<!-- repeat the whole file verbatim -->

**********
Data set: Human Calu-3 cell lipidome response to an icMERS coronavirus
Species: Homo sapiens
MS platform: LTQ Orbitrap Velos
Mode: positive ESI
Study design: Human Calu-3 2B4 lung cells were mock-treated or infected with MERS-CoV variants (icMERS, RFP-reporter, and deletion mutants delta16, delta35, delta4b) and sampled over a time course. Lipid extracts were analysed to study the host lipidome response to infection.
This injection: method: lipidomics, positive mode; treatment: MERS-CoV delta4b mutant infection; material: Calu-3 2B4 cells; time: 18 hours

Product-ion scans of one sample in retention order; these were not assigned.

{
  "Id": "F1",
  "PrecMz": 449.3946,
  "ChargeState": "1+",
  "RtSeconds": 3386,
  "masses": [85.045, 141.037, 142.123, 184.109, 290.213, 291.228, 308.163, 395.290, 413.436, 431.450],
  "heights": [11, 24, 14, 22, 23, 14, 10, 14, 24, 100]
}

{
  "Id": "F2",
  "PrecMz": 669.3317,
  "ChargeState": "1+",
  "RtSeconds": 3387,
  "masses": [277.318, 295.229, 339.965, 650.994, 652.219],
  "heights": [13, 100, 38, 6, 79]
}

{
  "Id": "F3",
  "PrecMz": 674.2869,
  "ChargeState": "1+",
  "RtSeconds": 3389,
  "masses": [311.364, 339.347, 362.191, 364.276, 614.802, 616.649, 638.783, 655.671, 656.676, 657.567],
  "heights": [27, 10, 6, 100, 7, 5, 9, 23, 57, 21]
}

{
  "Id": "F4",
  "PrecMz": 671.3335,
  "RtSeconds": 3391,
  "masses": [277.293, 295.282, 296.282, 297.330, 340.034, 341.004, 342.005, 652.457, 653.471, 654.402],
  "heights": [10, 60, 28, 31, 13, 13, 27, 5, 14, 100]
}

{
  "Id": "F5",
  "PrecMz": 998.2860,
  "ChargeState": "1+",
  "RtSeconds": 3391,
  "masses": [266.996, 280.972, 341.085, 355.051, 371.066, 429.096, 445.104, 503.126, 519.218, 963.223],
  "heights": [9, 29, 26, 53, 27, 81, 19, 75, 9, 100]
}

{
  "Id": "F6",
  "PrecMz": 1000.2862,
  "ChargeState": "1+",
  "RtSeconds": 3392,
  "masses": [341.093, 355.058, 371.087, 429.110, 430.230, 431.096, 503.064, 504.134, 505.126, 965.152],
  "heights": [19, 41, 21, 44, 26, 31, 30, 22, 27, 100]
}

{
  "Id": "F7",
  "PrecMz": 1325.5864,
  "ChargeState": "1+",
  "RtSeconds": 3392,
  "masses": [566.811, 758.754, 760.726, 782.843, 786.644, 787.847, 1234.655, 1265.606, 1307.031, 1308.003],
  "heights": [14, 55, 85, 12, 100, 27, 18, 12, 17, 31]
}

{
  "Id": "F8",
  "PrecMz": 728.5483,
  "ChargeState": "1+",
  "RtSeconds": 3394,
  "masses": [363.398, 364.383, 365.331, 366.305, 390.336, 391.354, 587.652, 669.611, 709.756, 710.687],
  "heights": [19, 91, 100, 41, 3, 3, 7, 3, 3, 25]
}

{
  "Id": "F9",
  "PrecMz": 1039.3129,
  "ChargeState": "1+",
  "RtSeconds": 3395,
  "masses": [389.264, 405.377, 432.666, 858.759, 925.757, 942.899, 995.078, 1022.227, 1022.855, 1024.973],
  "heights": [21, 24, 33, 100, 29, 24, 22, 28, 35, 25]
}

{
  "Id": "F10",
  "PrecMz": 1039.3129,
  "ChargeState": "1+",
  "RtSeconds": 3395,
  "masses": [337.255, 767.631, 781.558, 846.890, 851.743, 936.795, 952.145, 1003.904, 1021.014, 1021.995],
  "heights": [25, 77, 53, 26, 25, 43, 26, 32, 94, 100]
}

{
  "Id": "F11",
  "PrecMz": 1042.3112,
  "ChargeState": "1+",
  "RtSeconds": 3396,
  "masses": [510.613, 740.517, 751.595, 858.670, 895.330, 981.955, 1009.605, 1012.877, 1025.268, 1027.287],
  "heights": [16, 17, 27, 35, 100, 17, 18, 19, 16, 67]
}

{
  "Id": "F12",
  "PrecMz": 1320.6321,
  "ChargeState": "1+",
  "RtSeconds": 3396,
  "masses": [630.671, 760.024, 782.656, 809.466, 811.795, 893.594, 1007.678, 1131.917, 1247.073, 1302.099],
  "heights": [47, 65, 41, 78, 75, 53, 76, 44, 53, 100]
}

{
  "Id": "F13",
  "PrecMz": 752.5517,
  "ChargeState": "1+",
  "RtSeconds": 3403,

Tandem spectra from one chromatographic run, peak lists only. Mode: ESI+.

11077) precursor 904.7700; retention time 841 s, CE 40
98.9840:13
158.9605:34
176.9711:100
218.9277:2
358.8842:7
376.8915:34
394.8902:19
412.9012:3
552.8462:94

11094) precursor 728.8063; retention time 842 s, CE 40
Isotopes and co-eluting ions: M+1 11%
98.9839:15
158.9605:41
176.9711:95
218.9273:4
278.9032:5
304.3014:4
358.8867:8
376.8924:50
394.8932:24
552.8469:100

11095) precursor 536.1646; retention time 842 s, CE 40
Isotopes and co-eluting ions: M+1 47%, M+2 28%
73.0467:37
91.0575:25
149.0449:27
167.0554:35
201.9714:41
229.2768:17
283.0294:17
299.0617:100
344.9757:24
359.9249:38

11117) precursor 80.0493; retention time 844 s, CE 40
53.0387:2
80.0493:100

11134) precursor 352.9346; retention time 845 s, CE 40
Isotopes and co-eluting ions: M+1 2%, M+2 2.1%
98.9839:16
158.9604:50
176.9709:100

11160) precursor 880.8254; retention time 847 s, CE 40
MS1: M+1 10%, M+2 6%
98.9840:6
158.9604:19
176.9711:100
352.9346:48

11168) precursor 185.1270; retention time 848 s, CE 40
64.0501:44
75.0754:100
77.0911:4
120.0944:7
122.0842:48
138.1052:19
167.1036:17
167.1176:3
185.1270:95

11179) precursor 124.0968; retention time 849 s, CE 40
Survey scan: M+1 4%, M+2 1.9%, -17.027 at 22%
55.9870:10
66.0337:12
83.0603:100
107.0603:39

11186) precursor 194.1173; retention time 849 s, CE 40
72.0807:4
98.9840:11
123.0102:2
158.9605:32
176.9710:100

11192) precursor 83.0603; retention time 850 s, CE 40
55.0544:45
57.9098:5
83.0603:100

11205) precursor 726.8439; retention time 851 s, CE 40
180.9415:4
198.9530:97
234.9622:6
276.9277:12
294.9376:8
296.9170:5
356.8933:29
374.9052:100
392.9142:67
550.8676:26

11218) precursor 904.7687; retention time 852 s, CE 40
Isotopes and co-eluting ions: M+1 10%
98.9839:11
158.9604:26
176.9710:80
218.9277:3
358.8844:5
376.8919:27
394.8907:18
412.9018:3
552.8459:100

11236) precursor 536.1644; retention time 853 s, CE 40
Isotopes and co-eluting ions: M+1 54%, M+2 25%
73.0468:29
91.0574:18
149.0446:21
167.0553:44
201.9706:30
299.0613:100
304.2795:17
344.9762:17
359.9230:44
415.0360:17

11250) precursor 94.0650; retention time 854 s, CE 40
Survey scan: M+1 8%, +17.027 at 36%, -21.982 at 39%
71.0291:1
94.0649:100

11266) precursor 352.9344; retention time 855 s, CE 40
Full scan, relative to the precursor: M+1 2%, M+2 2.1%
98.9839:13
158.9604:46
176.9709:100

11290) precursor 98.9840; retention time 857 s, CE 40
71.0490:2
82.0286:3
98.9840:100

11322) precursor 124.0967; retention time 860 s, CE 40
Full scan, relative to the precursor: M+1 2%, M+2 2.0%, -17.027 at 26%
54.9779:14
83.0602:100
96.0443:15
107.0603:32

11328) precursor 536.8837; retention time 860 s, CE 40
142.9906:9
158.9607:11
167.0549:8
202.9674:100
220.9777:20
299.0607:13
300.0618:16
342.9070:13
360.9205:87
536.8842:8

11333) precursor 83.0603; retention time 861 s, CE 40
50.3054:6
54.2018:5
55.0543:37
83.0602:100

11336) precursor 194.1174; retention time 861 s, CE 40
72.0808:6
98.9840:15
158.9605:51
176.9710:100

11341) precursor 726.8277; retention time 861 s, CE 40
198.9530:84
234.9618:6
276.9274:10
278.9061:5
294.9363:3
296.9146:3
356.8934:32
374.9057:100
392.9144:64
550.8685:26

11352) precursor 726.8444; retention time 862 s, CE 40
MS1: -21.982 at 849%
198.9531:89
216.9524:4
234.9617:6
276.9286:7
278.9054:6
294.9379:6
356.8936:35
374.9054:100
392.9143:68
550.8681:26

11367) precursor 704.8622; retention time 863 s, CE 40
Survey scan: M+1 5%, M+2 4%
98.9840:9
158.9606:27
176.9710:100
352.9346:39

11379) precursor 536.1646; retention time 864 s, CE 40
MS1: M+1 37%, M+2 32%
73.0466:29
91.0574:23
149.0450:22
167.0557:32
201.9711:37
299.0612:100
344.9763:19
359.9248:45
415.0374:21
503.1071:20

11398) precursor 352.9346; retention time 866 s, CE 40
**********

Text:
Data set: Human Calu-3 cell lipidome response to an icMERS coronavirus
Species: Homo sapiens
MS platform: LTQ Orbitrap Velos
Mode: positive ESI
Study design: Human Calu-3 2B4 lung cells were mock-treated or infected with MERS-CoV variants (icMERS, RFP-reporter, and deletion mutants delta16, delta35, delta4b) and sampled over a time course. Lipid extracts were analysed to study the host lipidome response to infection.
This injection: method: lipidomics, positive mode; treatment: MERS-CoV delta4b mutant infection; material: Calu-3 2B4 cells; time: 18 hours

Product-ion scans of one sample in retention order; these were not assigned.

{
  "Id": "F1",
  "PrecMz": 449.3946,
  "ChargeState": "1+",
  "RtSeconds": 3386,
  "masses": [85.045, 141.037, 142.123, 184.109, 290.213, 291.228, 308.163, 395.290, 413.436, 431.450],
  "heights": [11, 24, 14, 22, 23, 14, 10, 14, 24, 100]
}

{
  "Id": "F2",
  "PrecMz": 669.3317,
  "ChargeState": "1+",
  "RtSeconds": 3387,
  "masses": [277.318, 295.229, 339.965, 650.994, 652.219],
  "heights": [13, 100, 38, 6, 79]
}

{
  "Id": "F3",
  "PrecMz": 674.2869,
  "ChargeState": "1+",
  "RtSeconds": 3389,
  "masses": [311.364, 339.347, 362.191, 364.276, 614.802, 616.649, 638.783, 655.671, 656.676, 657.567],
  "heights": [27, 10, 6, 100, 7, 5, 9, 23, 57, 21]
}

{
  "Id": "F4",
  "PrecMz": 671.3335,
  "RtSeconds": 3391,
  "masses": [277.293, 295.282, 296.282, 297.330, 340.034, 341.004, 342.005, 652.457, 653.471, 654.402],
  "heights": [10, 60, 28, 31, 13, 13, 27, 5, 14, 100]
}

{
  "Id": "F5",
  "PrecMz": 998.2860,
  "ChargeState": "1+",
  "RtSeconds": 3391,
  "masses": [266.996, 280.972, 341.085, 355.051, 371.066, 429.096, 445.104, 503.126, 519.218, 963.223],
  "heights": [9, 29, 26, 53, 27, 81, 19, 75, 9, 100]
}

{
  "Id": "F6",
  "PrecMz": 1000.2862,
  "ChargeState": "1+",
  "RtSeconds": 3392,
  "masses": [341.093, 355.058, 371.087, 429.110, 430.230, 431.096, 503.064, 504.134, 505.126, 965.152],
  "heights": [19, 41, 21, 44, 26, 31, 30, 22, 27, 100]
}

{
  "Id": "F7",
  "PrecMz": 1325.5864,
  "ChargeState": "1+",
  "RtSeconds": 3392,
  "masses": [566.811, 758.754, 760.726, 782.843, 786.644, 787.847, 1234.655, 1265.606, 1307.031, 1308.003],
  "heights": [14, 55, 85, 12, 100, 27, 18, 12, 17, 31]
}

{
  "Id": "F8",
  "PrecMz": 728.5483,
  "ChargeState": "1+",
  "RtSeconds": 3394,
  "masses": [363.398, 364.383, 365.331, 366.305, 390.336, 391.354, 587.652, 669.611, 709.756, 710.687],
  "heights": [19, 91, 100, 41, 3, 3, 7, 3, 3, 25]
}

{
  "Id": "F9",
  "PrecMz": 1039.3129,
  "ChargeState": "1+",
  "RtSeconds": 3395,
  "masses": [389.264, 405.377, 432.666, 858.759, 925.757, 942.899, 995.078, 1022.227, 1022.855, 1024.973],
  "heights": [21, 24, 33, 100, 29, 24, 22, 28, 35, 25]
}

{
  "Id": "F10",
  "PrecMz": 1039.3129,
  "ChargeState": "1+",
  "RtSeconds": 3395,
  "masses": [337.255, 767.631, 781.558, 846.890, 851.743, 936.795, 952.145, 1003.904, 1021.014, 1021.995],
  "heights": [25, 77, 53, 26, 25, 43, 26, 32, 94, 100]
}

{
  "Id": "F11",
  "PrecMz": 1042.3112,
  "ChargeState": "1+",
  "RtSeconds": 3396,
  "masses": [510.613, 740.517, 751.595, 858.670, 895.330, 981.955, 1009.605, 1012.877, 1025.268, 1027.287],
  "heights": [16, 17, 27, 35, 100, 17, 18, 19, 16, 67]
}

{
  "Id": "F12",
  "PrecMz": 1320.6321,
  "ChargeState": "1+",
  "RtSeconds": 3396,
  "masses": [630.671, 760.024, 782.656, 809.466, 811.795, 893.594, 1007.678, 1131.917, 1247.073, 1302.099],
  "heights": [47, 65, 41, 78, 75, 53, 76, 44, 53, 100]
}

{
  "Id": "F13",
  "PrecMz": 752.5517,
  "ChargeState": "1+",
  "RtSeconds": 3403,

Tandem spectra from one chromatographic run, peak lists only. Mode: ESI+.

11077) precursor 904.7700; retention time 841 s, CE 40
98.9840:13
158.9605:34
176.9711:100
218.9277:2
358.8842:7
376.8915:34
394.8902:19
412.9012:3
552.8462:94

11094) precursor 728.8063; retention time 842 s, CE 40
Isotopes and co-eluting ions: M+1 11%
98.9839:15
158.9605:41
176.9711:95
218.9273:4
278.9032:5
304.3014:4
358.8867:8
376.8924:50
394.8932:24
552.8469:100

11095) precursor 536.1646; retention time 842 s, CE 40
Isotopes and co-eluting ions: M+1 47%, M+2 28%
73.0467:37
91.0575:25
149.0449:27
167.0554:35
201.9714:41
229.2768:17
283.0294:17
299.0617:100
344.9757:24
359.9249:38

11117) precursor 80.0493; retention time 844 s, CE 40
53.0387:2
80.0493:100

11134) precursor 352.9346; retention time 845 s, CE 40
Isotopes and co-eluting ions: M+1 2%, M+2 2.1%
98.9839:16
158.9604:50
176.9709:100

11160) precursor 880.8254; retention time 847 s, CE 40
MS1: M+1 10%, M+2 6%
98.9840:6
158.9604:19
176.9711:100
352.9346:48

11168) precursor 185.1270; retention time 848 s, CE 40
64.0501:44
75.0754:100
77.0911:4
120.0944:7
122.0842:48
138.1052:19
167.1036:17
167.1176:3
185.1270:95

11179) precursor 124.0968; retention time 849 s, CE 40
Survey scan: M+1 4%, M+2 1.9%, -17.027 at 22%
55.9870:10
66.0337:12
83.0603:100
107.0603:39

11186) precursor 194.1173; retention time 849 s, CE 40
72.0807:4
98.9840:11
123.0102:2
158.9605:32
176.9710:100

11192) precursor 83.0603; retention time 850 s, CE 40
55.0544:45
57.9098:5
83.0603:100

11205) precursor 726.8439; retention time 851 s, CE 40
180.9415:4
198.9530:97
234.9622:6
276.9277:12
294.9376:8
296.9170:5
356.8933:29
374.9052:100
392.9142:67
550.8676:26

11218) precursor 904.7687; retention time 852 s, CE 40
Isotopes and co-eluting ions: M+1 10%
98.9839:11
158.9604:26
176.9710:80
218.9277:3
358.8844:5
376.8919:27
394.8907:18
412.9018:3
552.8459:100

11236) precursor 536.1644; retention time 853 s, CE 40
Isotopes and co-eluting ions: M+1 54%, M+2 25%
73.0468:29
91.0574:18
149.0446:21
167.0553:44
201.9706:30
299.0613:100
304.2795:17
344.9762:17
359.9230:44
415.0360:17

11250) precursor 94.0650; retention time 854 s, CE 40
Survey scan: M+1 8%, +17.027 at 36%, -21.982 at 39%
71.0291:1
94.0649:100

11266) precursor 352.9344; retention time 855 s, CE 40
Full scan, relative to the precursor: M+1 2%, M+2 2.1%
98.9839:13
158.9604:46
176.9709:100

11290) precursor 98.9840; retention time 857 s, CE 40
71.0490:2
82.0286:3
98.9840:100

11322) precursor 124.0967; retention time 860 s, CE 40
Full scan, relative to the precursor: M+1 2%, M+2 2.0%, -17.027 at 26%
54.9779:14
83.0602:100
96.0443:15
107.0603:32

11328) precursor 536.8837; retention time 860 s, CE 40
142.9906:9
158.9607:11
167.0549:8
202.9674:100
220.9777:20
299.0607:13
300.0618:16
342.9070:13
360.9205:87
536.8842:8

11333) precursor 83.0603; retention time 861 s, CE 40
50.3054:6
54.2018:5
55.0543:37
83.0602:100

11336) precursor 194.1174; retention time 861 s, CE 40
72.0808:6
98.9840:15
158.9605:51
176.9710:100

11341) precursor 726.8277; retention time 861 s, CE 40
198.9530:84
234.9618:6
276.9274:10
278.9061:5
294.9363:3
296.9146:3
356.8934:32
374.9057:100
392.9144:64
550.8685:26

11352) precursor 726.8444; retention time 862 s, CE 40
MS1: -21.982 at 849%
198.9531:89
216.9524:4
234.9617:6
276.9286:7
278.9054:6
294.9379:6
356.8936:35
374.9054:100
392.9143:68
550.8681:26

11367) precursor 704.8622; retention time 863 s, CE 40
Survey scan: M+1 5%, M+2 4%
98.9840:9
158.9606:27
176.9710:100
352.9346:39

11379) precursor 536.1646; retention time 864 s, CE 40
MS1: M+1 37%, M+2 32%
73.0466:29
91.0574:23
149.0450:22
167.0557:32
201.9711:37
299.0612:100
344.9763:19
359.9248:45
415.0374:21
503.1071:20

11398) precursor 352.9346; retention time 866 s, CE 40